The pulse count generator for providing mutually exclusive counting pulses corresponding to the pulses contained in two pulse trains comprises two storage means, each being associated with one of the pulse trains for providing an actuating signal each time a pulse is detected in its respective pulse train. These actuating signals are applied to a pulse generator means having two individual inputs for connection to the respective outputs of the storage means and two outputs, each one being associated with a different one of its inputs. Each generator means output provides a bilevel signal, the first level occurring in the absence of an actuating signal at its associated input and the second level occurring in the presence of an actuating signal, arranged so that an output is enabled to change to a second level signal only in the presence of a first level signal at the other output. Each storage means is connected to the output of the pulse generator means associated with the generator means input to which it is connected for terminating each actuating signal in response to the second level signal generated therefrom.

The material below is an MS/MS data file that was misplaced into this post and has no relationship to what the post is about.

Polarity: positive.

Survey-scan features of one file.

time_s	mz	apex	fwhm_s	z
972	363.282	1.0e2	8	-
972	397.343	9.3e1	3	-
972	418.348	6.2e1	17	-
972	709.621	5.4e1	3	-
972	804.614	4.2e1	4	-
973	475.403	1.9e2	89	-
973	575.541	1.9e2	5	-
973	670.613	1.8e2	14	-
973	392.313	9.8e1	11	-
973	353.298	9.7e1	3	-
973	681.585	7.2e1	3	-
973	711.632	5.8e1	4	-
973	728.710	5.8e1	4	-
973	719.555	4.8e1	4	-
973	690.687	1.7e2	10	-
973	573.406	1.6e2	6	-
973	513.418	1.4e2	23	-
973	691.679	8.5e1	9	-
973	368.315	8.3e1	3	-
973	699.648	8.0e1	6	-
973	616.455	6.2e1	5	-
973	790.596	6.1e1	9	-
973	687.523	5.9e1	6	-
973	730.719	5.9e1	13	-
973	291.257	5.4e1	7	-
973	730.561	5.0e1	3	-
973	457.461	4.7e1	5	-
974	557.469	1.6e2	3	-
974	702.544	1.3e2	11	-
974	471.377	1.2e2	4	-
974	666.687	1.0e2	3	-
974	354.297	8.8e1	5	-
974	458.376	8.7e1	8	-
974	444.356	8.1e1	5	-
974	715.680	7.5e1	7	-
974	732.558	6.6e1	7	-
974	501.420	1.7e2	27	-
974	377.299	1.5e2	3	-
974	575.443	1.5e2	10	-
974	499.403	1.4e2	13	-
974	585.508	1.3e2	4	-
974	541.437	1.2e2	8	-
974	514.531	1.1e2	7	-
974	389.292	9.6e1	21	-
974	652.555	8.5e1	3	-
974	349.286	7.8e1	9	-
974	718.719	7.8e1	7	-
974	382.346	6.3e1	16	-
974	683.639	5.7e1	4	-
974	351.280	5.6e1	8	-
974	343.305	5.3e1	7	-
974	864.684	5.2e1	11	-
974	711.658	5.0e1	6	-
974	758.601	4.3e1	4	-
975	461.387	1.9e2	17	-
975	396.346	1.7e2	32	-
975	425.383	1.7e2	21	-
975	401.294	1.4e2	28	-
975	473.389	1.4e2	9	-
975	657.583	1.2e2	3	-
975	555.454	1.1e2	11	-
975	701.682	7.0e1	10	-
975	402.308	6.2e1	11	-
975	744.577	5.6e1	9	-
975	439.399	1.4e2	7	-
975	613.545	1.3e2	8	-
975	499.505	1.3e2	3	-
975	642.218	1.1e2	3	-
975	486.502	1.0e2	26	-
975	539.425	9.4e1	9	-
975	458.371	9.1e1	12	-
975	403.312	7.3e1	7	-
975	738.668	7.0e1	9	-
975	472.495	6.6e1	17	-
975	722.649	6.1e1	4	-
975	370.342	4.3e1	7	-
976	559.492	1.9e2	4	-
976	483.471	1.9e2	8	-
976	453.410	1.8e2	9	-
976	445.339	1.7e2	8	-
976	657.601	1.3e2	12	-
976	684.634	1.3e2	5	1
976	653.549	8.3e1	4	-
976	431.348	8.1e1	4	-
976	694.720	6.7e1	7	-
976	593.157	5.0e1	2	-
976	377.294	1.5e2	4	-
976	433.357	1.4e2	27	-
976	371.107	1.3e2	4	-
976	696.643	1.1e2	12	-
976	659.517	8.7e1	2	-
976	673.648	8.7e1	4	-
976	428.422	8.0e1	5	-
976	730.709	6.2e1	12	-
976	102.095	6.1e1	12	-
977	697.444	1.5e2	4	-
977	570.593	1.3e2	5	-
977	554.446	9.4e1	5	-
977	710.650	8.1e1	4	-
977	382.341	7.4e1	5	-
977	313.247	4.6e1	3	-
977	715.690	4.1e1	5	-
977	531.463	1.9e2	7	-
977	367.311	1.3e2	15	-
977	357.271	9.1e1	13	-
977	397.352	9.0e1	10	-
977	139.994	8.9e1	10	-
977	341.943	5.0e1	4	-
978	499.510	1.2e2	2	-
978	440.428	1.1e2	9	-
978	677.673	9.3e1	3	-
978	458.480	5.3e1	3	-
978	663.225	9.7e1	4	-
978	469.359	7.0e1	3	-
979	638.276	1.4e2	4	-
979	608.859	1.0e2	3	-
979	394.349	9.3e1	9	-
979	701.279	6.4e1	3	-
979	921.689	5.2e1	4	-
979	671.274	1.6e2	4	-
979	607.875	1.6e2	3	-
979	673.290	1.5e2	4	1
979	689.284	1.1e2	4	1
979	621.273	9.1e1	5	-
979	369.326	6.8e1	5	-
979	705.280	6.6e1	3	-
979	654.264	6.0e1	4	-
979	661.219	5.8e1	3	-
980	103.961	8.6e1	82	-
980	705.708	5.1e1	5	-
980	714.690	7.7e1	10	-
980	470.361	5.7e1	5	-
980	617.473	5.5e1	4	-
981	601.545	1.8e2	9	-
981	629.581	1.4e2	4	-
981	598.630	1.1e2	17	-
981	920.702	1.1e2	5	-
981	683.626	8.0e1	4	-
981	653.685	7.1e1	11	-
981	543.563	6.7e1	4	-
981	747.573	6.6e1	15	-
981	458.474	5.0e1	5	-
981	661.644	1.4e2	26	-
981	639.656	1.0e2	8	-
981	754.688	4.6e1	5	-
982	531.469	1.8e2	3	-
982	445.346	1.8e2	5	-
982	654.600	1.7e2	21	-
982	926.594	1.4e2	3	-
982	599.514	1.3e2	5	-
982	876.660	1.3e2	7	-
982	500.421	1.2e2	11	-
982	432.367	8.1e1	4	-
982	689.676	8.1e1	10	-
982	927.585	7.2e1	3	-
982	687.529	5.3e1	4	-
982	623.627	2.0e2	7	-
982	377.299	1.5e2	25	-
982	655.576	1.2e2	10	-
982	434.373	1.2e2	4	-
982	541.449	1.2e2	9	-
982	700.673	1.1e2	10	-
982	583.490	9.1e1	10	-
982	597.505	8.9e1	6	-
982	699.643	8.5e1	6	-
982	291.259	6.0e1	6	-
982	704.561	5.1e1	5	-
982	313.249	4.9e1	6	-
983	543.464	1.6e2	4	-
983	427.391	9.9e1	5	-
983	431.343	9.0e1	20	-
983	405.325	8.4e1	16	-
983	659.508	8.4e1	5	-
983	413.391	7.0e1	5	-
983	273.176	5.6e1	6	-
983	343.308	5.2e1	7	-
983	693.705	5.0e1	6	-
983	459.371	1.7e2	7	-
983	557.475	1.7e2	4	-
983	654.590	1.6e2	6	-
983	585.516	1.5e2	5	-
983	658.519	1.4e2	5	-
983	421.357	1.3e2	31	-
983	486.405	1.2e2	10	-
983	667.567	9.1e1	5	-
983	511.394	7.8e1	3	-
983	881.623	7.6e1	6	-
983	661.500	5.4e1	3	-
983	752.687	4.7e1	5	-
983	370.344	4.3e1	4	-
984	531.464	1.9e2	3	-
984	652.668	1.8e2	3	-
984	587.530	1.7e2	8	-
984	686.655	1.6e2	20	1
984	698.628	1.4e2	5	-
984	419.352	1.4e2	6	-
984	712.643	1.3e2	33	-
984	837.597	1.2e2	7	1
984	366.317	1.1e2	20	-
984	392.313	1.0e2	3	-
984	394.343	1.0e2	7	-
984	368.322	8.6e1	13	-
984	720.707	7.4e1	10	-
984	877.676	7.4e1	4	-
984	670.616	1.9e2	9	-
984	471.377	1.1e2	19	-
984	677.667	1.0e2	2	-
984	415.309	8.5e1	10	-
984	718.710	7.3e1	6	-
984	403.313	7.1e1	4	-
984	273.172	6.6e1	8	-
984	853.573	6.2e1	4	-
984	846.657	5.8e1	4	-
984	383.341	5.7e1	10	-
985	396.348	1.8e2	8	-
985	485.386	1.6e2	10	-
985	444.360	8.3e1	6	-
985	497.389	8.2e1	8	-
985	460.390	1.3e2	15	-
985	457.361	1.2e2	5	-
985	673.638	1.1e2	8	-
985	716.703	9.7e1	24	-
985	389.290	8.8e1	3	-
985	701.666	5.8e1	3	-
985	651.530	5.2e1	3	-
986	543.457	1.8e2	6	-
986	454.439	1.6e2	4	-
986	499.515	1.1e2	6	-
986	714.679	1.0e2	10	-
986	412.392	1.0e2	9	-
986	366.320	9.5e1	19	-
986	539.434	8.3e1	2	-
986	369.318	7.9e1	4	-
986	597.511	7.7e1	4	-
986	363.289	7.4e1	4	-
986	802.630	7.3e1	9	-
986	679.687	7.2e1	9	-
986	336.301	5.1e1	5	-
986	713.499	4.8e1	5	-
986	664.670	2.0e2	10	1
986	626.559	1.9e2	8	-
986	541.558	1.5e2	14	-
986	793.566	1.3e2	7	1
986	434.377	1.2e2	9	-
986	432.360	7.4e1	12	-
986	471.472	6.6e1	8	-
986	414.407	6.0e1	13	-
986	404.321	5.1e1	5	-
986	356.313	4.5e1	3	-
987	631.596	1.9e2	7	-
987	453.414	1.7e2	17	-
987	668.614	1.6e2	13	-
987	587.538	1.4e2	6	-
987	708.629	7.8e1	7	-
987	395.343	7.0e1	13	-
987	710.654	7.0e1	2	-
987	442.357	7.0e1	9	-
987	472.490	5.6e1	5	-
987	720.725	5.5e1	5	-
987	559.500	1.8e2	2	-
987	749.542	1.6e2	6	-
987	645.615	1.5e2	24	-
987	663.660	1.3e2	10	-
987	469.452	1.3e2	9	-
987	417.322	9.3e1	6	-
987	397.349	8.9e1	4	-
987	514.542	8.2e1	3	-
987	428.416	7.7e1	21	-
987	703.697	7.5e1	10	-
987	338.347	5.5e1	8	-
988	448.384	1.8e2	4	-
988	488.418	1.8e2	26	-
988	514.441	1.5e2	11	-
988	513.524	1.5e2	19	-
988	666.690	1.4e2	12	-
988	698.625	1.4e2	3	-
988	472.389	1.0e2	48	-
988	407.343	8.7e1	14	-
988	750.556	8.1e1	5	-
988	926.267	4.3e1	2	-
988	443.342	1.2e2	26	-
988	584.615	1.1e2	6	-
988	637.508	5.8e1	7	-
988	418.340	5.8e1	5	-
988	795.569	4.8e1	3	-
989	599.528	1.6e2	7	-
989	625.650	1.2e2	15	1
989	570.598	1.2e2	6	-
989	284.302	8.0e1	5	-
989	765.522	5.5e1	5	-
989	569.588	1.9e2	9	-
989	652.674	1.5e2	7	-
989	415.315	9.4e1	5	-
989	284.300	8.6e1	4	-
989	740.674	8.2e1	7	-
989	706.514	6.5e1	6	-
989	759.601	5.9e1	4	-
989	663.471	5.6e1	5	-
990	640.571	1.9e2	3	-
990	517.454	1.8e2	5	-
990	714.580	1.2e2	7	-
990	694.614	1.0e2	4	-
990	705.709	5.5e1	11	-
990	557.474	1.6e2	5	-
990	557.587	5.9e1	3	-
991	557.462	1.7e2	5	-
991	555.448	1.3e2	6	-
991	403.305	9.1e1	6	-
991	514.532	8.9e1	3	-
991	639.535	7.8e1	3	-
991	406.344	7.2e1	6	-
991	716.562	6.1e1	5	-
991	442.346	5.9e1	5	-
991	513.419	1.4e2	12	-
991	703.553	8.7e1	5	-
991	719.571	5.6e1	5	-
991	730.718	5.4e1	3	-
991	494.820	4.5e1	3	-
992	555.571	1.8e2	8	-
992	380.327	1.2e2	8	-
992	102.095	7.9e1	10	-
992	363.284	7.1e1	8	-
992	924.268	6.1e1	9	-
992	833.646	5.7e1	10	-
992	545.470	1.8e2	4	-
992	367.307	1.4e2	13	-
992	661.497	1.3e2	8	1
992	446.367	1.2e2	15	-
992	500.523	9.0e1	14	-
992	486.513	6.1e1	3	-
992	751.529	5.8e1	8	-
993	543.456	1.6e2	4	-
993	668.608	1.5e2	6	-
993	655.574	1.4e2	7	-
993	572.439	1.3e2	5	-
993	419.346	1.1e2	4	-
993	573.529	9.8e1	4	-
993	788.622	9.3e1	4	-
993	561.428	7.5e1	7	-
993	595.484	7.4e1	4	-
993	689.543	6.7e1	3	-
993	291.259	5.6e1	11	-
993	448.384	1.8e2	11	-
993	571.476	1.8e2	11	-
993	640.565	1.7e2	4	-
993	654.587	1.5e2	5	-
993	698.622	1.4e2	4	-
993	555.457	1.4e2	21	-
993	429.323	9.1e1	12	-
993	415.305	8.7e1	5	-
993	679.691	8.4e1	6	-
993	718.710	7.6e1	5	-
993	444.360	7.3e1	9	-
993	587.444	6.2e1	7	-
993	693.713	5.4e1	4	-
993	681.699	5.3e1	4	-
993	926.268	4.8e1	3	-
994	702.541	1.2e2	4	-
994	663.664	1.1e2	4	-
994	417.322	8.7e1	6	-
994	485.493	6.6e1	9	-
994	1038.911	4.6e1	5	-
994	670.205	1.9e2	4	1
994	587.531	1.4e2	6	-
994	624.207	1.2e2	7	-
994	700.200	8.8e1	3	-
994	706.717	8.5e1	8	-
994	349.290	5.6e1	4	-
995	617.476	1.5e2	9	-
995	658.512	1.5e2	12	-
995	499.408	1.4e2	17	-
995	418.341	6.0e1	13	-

The pulse count generator is incorporated into a digital phase detector by connecting the two outputs of the generator means to an up/down digital counter whose output is connected to a digital/analog converter to provide an analog signal which is a linear function of the phase difference between the two pulse trains respectively applied to the two storage means. It will be readily seen that the phase lock range of the phase detector, in which the detector output remains a linear function of phase difference, can be easily increased in increments of 360° merely by increasing the count capability of the up/down digital counter by one.